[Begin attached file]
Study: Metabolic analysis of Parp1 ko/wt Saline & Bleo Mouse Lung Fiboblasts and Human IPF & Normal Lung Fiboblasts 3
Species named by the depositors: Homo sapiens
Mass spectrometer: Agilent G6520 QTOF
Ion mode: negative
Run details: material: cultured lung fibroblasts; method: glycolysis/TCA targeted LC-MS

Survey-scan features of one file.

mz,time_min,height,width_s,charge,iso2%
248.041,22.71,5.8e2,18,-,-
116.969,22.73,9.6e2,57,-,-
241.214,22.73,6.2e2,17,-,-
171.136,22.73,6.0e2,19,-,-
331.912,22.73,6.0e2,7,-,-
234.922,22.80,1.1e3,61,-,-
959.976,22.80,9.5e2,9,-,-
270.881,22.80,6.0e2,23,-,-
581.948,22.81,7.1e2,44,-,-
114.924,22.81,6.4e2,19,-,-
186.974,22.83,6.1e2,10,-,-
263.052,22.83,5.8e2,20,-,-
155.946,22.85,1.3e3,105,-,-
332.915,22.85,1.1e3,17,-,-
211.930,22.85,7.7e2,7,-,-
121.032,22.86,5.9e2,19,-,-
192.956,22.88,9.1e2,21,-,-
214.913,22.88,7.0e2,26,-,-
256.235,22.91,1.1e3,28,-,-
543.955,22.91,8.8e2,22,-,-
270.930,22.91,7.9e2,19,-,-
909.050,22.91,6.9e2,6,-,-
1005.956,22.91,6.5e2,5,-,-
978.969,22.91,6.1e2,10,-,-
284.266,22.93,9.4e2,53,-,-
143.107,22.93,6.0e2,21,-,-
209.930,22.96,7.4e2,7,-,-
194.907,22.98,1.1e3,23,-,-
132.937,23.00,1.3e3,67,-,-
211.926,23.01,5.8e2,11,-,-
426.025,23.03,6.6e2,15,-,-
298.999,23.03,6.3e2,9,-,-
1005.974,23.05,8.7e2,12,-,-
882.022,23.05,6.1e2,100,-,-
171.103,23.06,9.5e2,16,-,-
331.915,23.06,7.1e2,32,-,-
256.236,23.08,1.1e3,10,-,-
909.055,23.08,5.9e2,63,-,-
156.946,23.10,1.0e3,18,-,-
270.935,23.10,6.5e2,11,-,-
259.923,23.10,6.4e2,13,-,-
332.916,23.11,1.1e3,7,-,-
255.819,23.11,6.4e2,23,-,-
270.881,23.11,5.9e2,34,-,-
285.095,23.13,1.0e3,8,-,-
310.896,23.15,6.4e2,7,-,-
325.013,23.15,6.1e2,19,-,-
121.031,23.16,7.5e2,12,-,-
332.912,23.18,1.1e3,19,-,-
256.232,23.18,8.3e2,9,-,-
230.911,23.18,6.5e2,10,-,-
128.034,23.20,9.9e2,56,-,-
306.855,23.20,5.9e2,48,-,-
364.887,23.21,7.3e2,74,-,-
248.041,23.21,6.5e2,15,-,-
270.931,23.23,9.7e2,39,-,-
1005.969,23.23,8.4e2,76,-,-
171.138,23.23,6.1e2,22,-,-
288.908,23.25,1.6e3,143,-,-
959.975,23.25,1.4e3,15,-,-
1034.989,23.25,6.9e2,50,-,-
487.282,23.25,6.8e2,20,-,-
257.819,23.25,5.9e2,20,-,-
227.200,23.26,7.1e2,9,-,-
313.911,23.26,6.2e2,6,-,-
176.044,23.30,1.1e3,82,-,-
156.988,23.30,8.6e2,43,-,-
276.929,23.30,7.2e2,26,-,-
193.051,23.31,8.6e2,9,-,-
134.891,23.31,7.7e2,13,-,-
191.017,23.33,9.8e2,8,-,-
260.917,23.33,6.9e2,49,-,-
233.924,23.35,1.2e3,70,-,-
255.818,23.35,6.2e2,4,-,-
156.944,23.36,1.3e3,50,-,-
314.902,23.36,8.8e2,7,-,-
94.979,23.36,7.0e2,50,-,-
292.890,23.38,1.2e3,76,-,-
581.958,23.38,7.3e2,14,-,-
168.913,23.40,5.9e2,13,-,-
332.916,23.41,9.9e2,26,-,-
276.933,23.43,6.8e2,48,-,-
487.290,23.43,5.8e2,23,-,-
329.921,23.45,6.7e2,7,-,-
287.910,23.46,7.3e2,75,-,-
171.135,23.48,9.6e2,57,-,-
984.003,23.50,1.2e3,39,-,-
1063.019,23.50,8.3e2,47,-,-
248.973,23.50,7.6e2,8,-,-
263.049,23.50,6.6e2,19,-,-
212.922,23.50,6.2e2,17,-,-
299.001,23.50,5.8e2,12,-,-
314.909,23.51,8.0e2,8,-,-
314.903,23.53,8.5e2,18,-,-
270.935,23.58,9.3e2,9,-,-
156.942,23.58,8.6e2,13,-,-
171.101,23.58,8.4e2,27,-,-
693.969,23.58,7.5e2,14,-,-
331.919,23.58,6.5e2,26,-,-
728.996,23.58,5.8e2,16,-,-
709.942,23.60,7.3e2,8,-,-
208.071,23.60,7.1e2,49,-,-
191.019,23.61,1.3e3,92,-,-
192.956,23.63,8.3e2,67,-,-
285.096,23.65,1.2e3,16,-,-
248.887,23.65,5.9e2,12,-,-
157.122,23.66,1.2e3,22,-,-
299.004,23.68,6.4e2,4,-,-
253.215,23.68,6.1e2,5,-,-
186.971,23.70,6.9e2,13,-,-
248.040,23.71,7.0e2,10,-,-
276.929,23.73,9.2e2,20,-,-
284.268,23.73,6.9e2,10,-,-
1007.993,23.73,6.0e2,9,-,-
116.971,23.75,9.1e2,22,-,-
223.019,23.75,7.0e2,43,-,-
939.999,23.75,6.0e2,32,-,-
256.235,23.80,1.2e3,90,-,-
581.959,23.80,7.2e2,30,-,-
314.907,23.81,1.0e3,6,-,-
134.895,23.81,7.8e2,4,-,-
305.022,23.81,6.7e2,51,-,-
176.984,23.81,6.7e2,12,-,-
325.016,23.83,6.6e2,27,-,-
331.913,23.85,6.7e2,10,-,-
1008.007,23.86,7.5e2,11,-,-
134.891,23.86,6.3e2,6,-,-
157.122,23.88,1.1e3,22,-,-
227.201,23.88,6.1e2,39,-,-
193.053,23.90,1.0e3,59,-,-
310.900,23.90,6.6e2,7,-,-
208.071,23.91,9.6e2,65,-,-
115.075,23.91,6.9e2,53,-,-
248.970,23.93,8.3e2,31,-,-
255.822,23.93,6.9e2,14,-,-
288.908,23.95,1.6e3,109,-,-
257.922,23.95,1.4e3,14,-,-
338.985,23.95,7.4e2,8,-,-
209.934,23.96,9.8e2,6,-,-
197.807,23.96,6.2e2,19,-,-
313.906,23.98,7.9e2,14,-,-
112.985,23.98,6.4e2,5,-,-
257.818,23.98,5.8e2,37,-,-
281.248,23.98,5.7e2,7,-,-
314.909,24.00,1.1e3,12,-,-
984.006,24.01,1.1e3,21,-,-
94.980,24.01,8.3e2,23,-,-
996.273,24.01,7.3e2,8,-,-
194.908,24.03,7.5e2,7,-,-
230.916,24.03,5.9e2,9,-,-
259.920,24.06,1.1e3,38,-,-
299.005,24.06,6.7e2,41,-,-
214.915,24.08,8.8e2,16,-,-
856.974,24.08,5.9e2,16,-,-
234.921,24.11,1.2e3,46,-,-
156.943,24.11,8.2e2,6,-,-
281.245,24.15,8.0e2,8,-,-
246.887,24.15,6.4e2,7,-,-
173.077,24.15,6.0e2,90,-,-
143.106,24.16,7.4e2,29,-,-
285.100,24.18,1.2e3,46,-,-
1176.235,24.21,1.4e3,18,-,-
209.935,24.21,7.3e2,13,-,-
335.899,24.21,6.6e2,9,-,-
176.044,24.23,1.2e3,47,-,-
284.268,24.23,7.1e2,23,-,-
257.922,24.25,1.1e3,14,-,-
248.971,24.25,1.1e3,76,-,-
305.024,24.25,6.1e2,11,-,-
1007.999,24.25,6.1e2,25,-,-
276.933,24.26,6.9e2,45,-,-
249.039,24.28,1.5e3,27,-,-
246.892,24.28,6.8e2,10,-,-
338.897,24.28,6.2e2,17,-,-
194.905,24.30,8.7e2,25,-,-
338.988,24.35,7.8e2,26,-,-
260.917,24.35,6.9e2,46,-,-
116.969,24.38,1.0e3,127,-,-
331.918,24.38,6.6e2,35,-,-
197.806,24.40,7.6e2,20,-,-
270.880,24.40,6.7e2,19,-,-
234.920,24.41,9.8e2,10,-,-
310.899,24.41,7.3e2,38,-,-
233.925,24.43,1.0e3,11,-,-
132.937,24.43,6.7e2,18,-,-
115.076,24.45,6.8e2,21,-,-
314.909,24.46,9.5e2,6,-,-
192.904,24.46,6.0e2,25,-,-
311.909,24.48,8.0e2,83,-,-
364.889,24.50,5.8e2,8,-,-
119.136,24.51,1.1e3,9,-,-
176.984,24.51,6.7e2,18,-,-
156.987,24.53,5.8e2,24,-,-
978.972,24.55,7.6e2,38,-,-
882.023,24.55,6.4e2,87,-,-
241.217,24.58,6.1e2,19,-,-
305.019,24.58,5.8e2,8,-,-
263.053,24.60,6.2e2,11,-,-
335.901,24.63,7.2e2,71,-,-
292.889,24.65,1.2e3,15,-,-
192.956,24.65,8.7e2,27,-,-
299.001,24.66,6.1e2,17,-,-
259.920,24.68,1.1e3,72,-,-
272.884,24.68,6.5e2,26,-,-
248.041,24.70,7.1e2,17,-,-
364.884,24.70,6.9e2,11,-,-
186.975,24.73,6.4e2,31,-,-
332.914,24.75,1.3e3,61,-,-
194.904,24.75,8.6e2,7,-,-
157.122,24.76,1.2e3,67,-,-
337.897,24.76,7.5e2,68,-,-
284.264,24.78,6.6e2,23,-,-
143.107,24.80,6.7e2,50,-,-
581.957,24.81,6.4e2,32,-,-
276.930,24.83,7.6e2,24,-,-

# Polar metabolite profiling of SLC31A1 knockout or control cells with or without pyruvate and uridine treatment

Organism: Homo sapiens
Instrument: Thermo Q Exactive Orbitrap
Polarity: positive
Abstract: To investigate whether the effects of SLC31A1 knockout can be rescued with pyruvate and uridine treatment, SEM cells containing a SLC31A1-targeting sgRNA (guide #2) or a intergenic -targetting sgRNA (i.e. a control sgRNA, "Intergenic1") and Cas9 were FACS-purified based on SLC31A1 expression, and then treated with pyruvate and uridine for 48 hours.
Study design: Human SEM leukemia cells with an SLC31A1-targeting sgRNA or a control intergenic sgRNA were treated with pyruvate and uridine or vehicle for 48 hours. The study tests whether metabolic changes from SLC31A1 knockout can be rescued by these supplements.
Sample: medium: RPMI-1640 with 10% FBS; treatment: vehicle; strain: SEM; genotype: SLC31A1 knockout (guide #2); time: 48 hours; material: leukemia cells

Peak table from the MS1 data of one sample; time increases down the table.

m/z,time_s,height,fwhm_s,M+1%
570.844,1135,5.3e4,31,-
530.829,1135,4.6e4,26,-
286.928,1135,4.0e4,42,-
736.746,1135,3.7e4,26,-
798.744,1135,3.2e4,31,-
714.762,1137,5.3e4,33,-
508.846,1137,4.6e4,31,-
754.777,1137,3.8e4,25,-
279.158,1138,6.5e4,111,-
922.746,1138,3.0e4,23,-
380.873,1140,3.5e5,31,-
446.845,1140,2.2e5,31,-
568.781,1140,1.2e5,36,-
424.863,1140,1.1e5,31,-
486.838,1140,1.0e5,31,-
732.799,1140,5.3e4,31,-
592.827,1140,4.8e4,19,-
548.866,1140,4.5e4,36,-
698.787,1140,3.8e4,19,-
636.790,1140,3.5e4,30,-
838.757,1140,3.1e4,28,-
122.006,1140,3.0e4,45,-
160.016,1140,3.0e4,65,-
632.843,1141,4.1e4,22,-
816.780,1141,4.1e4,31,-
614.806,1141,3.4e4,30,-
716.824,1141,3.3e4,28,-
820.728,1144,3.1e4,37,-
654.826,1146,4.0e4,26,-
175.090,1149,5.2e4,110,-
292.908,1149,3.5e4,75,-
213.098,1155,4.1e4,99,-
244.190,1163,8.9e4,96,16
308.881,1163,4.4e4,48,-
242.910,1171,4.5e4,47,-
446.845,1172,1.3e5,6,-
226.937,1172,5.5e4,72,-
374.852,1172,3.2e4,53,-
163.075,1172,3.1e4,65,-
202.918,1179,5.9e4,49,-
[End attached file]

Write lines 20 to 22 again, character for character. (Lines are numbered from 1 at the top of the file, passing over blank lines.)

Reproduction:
155.946,22.85,1.3e3,105,-,-
332.915,22.85,1.1e3,17,-,-
211.930,22.85,7.7e2,7,-,-